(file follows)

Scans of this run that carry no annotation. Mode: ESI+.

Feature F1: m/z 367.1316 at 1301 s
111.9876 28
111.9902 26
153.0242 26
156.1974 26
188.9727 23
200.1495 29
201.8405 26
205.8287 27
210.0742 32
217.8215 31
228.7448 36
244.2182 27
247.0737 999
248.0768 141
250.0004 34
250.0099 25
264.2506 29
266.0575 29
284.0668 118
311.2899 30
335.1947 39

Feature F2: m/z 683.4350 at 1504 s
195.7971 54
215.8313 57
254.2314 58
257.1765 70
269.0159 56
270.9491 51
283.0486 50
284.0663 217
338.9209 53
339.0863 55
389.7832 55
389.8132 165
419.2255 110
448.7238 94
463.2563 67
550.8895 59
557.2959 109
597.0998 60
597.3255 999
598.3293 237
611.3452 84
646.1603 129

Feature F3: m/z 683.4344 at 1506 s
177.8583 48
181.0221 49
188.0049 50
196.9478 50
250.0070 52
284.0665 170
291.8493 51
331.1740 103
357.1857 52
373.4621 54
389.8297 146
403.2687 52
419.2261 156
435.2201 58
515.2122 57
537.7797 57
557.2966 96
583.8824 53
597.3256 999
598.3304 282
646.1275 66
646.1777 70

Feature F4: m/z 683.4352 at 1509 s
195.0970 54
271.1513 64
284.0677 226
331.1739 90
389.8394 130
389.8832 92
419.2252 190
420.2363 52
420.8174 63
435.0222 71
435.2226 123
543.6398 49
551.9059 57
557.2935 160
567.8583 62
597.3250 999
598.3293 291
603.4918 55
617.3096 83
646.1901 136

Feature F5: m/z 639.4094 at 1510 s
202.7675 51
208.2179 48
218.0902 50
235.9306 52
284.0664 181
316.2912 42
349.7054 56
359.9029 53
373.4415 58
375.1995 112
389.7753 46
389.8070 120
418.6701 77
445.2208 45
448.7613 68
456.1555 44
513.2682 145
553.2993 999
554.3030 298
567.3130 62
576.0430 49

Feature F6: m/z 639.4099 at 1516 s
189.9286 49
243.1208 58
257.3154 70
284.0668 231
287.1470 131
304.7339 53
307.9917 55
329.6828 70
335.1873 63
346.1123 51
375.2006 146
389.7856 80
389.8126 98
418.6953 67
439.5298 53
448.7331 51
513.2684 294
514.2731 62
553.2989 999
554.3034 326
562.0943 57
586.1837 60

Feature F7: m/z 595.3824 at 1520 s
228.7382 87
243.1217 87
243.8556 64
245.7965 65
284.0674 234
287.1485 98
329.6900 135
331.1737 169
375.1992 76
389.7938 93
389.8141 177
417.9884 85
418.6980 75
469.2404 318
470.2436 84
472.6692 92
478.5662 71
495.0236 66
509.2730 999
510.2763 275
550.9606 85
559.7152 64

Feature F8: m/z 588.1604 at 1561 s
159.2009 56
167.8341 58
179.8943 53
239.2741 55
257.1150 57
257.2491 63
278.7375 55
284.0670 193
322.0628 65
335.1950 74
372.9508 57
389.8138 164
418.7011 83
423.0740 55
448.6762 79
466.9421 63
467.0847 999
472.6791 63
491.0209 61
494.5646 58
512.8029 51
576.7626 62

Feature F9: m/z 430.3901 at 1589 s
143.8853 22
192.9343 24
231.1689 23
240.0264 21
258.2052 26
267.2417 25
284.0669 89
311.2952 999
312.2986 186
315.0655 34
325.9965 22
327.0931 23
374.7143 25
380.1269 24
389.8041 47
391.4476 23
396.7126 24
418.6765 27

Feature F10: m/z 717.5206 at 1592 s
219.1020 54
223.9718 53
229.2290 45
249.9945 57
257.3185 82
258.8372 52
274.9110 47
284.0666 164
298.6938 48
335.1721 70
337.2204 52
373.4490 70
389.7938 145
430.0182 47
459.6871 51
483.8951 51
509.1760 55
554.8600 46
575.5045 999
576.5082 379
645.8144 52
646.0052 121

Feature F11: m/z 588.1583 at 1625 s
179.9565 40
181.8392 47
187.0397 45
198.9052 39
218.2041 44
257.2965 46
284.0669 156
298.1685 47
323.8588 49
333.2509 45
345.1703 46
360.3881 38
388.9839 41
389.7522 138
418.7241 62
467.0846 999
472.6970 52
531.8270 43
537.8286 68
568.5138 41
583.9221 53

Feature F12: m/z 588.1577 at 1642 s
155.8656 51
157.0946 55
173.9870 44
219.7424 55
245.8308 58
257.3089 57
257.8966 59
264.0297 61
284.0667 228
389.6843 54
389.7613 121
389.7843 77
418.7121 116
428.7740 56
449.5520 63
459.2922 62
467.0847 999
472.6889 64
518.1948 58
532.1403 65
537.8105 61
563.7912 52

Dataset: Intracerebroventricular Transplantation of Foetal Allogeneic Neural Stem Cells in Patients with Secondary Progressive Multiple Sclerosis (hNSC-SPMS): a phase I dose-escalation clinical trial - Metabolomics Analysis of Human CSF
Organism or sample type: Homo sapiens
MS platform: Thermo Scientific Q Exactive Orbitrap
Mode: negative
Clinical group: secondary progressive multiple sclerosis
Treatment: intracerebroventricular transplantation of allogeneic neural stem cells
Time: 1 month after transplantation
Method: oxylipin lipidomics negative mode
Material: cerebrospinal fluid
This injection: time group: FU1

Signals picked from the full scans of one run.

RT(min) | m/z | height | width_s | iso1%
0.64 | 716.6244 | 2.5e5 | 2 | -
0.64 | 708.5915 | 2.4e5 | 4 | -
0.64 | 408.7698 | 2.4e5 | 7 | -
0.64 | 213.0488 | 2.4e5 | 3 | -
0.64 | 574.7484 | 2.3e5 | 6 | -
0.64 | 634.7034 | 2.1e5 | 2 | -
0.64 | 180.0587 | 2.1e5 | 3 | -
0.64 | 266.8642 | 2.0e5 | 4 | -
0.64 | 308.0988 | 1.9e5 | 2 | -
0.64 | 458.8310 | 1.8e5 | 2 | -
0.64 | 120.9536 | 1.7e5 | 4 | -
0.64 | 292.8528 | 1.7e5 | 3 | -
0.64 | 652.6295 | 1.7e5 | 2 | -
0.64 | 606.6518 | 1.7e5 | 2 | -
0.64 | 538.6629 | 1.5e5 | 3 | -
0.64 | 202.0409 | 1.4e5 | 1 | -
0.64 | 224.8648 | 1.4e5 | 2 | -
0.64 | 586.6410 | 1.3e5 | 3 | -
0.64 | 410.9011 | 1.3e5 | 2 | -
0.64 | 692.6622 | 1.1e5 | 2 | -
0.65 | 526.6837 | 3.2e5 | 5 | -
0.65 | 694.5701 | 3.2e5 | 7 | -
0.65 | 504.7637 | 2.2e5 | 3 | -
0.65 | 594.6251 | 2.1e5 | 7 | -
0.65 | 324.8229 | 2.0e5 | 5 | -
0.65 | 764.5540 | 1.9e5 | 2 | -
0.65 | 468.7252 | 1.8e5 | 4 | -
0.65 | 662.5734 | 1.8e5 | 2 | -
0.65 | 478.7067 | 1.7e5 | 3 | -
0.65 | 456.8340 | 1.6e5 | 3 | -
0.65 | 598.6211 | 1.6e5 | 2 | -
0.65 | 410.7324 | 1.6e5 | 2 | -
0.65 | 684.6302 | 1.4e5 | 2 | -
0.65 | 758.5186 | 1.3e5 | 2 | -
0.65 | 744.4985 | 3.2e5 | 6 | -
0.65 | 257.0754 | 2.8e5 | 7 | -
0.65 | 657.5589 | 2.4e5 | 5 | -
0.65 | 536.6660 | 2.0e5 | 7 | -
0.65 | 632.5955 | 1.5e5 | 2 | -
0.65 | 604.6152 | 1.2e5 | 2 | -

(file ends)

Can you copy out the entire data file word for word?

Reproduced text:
Scans of this run that carry no annotation. Mode: ESI+.

Feature F1: m/z 367.1316 at 1301 s
111.9876 28
111.9902 26
153.0242 26
156.1974 26
188.9727 23
200.1495 29
201.8405 26
205.8287 27
210.0742 32
217.8215 31
228.7448 36
244.2182 27
247.0737 999
248.0768 141
250.0004 34
250.0099 25
264.2506 29
266.0575 29
284.0668 118
311.2899 30
335.1947 39

Feature F2: m/z 683.4350 at 1504 s
195.7971 54
215.8313 57
254.2314 58
257.1765 70
269.0159 56
270.9491 51
283.0486 50
284.0663 217
338.9209 53
339.0863 55
389.7832 55
389.8132 165
419.2255 110
448.7238 94
463.2563 67
550.8895 59
557.2959 109
597.0998 60
597.3255 999
598.3293 237
611.3452 84
646.1603 129

Feature F3: m/z 683.4344 at 1506 s
177.8583 48
181.0221 49
188.0049 50
196.9478 50
250.0070 52
284.0665 170
291.8493 51
331.1740 103
357.1857 52
373.4621 54
389.8297 146
403.2687 52
419.2261 156
435.2201 58
515.2122 57
537.7797 57
557.2966 96
583.8824 53
597.3256 999
598.3304 282
646.1275 66
646.1777 70

Feature F4: m/z 683.4352 at 1509 s
195.0970 54
271.1513 64
284.0677 226
331.1739 90
389.8394 130
389.8832 92
419.2252 190
420.2363 52
420.8174 63
435.0222 71
435.2226 123
543.6398 49
551.9059 57
557.2935 160
567.8583 62
597.3250 999
598.3293 291
603.4918 55
617.3096 83
646.1901 136

Feature F5: m/z 639.4094 at 1510 s
202.7675 51
208.2179 48
218.0902 50
235.9306 52
284.0664 181
316.2912 42
349.7054 56
359.9029 53
373.4415 58
375.1995 112
389.7753 46
389.8070 120
418.6701 77
445.2208 45
448.7613 68
456.1555 44
513.2682 145
553.2993 999
554.3030 298
567.3130 62
576.0430 49

Feature F6: m/z 639.4099 at 1516 s
189.9286 49
243.1208 58
257.3154 70
284.0668 231
287.1470 131
304.7339 53
307.9917 55
329.6828 70
335.1873 63
346.1123 51
375.2006 146
389.7856 80
389.8126 98
418.6953 67
439.5298 53
448.7331 51
513.2684 294
514.2731 62
553.2989 999
554.3034 326
562.0943 57
586.1837 60

Feature F7: m/z 595.3824 at 1520 s
228.7382 87
243.1217 87
243.8556 64
245.7965 65
284.0674 234
287.1485 98
329.6900 135
331.1737 169
375.1992 76
389.7938 93
389.8141 177
417.9884 85
418.6980 75
469.2404 318
470.2436 84
472.6692 92
478.5662 71
495.0236 66
509.2730 999
510.2763 275
550.9606 85
559.7152 64

Feature F8: m/z 588.1604 at 1561 s
159.2009 56
167.8341 58
179.8943 53
239.2741 55
257.1150 57
257.2491 63
278.7375 55
284.0670 193
322.0628 65
335.1950 74
372.9508 57
389.8138 164
418.7011 83
423.0740 55
448.6762 79
466.9421 63
467.0847 999
472.6791 63
491.0209 61
494.5646 58
512.8029 51
576.7626 62

Feature F9: m/z 430.3901 at 1589 s
143.8853 22
192.9343 24
231.1689 23
240.0264 21
258.2052 26
267.2417 25
284.0669 89
311.2952 999
312.2986 186
315.0655 34
325.9965 22
327.0931 23
374.7143 25
380.1269 24
389.8041 47
391.4476 23
396.7126 24
418.6765 27

Feature F10: m/z 717.5206 at 1592 s
219.1020 54
223.9718 53
229.2290 45
249.9945 57
257.3185 82
258.8372 52
274.9110 47
284.0666 164
298.6938 48
335.1721 70
337.2204 52
373.4490 70
389.7938 145
430.0182 47
459.6871 51
483.8951 51
509.1760 55
554.8600 46
575.5045 999
576.5082 379
645.8144 52
646.0052 121

Feature F11: m/z 588.1583 at 1625 s
179.9565 40
181.8392 47
187.0397 45
198.9052 39
218.2041 44
257.2965 46
284.0669 156
298.1685 47
323.8588 49
333.2509 45
345.1703 46
360.3881 38
388.9839 41
389.7522 138
418.7241 62
467.0846 999
472.6970 52
531.8270 43
537.8286 68
568.5138 41
583.9221 53

Feature F12: m/z 588.1577 at 1642 s
155.8656 51
157.0946 55
173.9870 44
219.7424 55
245.8308 58
257.3089 57
257.8966 59
264.0297 61
284.0667 228
389.6843 54
389.7613 121
389.7843 77
418.7121 116
428.7740 56
449.5520 63
459.2922 62
467.0847 999
472.6889 64
518.1948 58
532.1403 65
537.8105 61
563.7912 52

Dataset: Intracerebroventricular Transplantation of Foetal Allogeneic Neural Stem Cells in Patients with Secondary Progressive Multiple Sclerosis (hNSC-SPMS): a phase I dose-escalation clinical trial - Metabolomics Analysis of Human CSF
Organism or sample type: Homo sapiens
MS platform: Thermo Scientific Q Exactive Orbitrap
Mode: negative
Clinical group: secondary progressive multiple sclerosis
Treatment: intracerebroventricular transplantation of allogeneic neural stem cells
Time: 1 month after transplantation
Method: oxylipin lipidomics negative mode
Material: cerebrospinal fluid
This injection: time group: FU1

Signals picked from the full scans of one run.

RT(min) | m/z | height | width_s | iso1%
0.64 | 716.6244 | 2.5e5 | 2 | -
0.64 | 708.5915 | 2.4e5 | 4 | -
0.64 | 408.7698 | 2.4e5 | 7 | -
0.64 | 213.0488 | 2.4e5 | 3 | -
0.64 | 574.7484 | 2.3e5 | 6 | -
0.64 | 634.7034 | 2.1e5 | 2 | -
0.64 | 180.0587 | 2.1e5 | 3 | -
0.64 | 266.8642 | 2.0e5 | 4 | -
0.64 | 308.0988 | 1.9e5 | 2 | -
0.64 | 458.8310 | 1.8e5 | 2 | -
0.64 | 120.9536 | 1.7e5 | 4 | -
0.64 | 292.8528 | 1.7e5 | 3 | -
0.64 | 652.6295 | 1.7e5 | 2 | -
0.64 | 606.6518 | 1.7e5 | 2 | -
0.64 | 538.6629 | 1.5e5 | 3 | -
0.64 | 202.0409 | 1.4e5 | 1 | -
0.64 | 224.8648 | 1.4e5 | 2 | -
0.64 | 586.6410 | 1.3e5 | 3 | -
0.64 | 410.9011 | 1.3e5 | 2 | -
0.64 | 692.6622 | 1.1e5 | 2 | -
0.65 | 526.6837 | 3.2e5 | 5 | -
0.65 | 694.5701 | 3.2e5 | 7 | -
0.65 | 504.7637 | 2.2e5 | 3 | -
0.65 | 594.6251 | 2.1e5 | 7 | -
0.65 | 324.8229 | 2.0e5 | 5 | -
0.65 | 764.5540 | 1.9e5 | 2 | -
0.65 | 468.7252 | 1.8e5 | 4 | -
0.65 | 662.5734 | 1.8e5 | 2 | -
0.65 | 478.7067 | 1.7e5 | 3 | -
0.65 | 456.8340 | 1.6e5 | 3 | -
0.65 | 598.6211 | 1.6e5 | 2 | -
0.65 | 410.7324 | 1.6e5 | 2 | -
0.65 | 684.6302 | 1.4e5 | 2 | -
0.65 | 758.5186 | 1.3e5 | 2 | -
0.65 | 744.4985 | 3.2e5 | 6 | -
0.65 | 257.0754 | 2.8e5 | 7 | -
0.65 | 657.5589 | 2.4e5 | 5 | -
0.65 | 536.6660 | 2.0e5 | 7 | -
0.65 | 632.5955 | 1.5e5 | 2 | -
0.65 | 604.6152 | 1.2e5 | 2 | -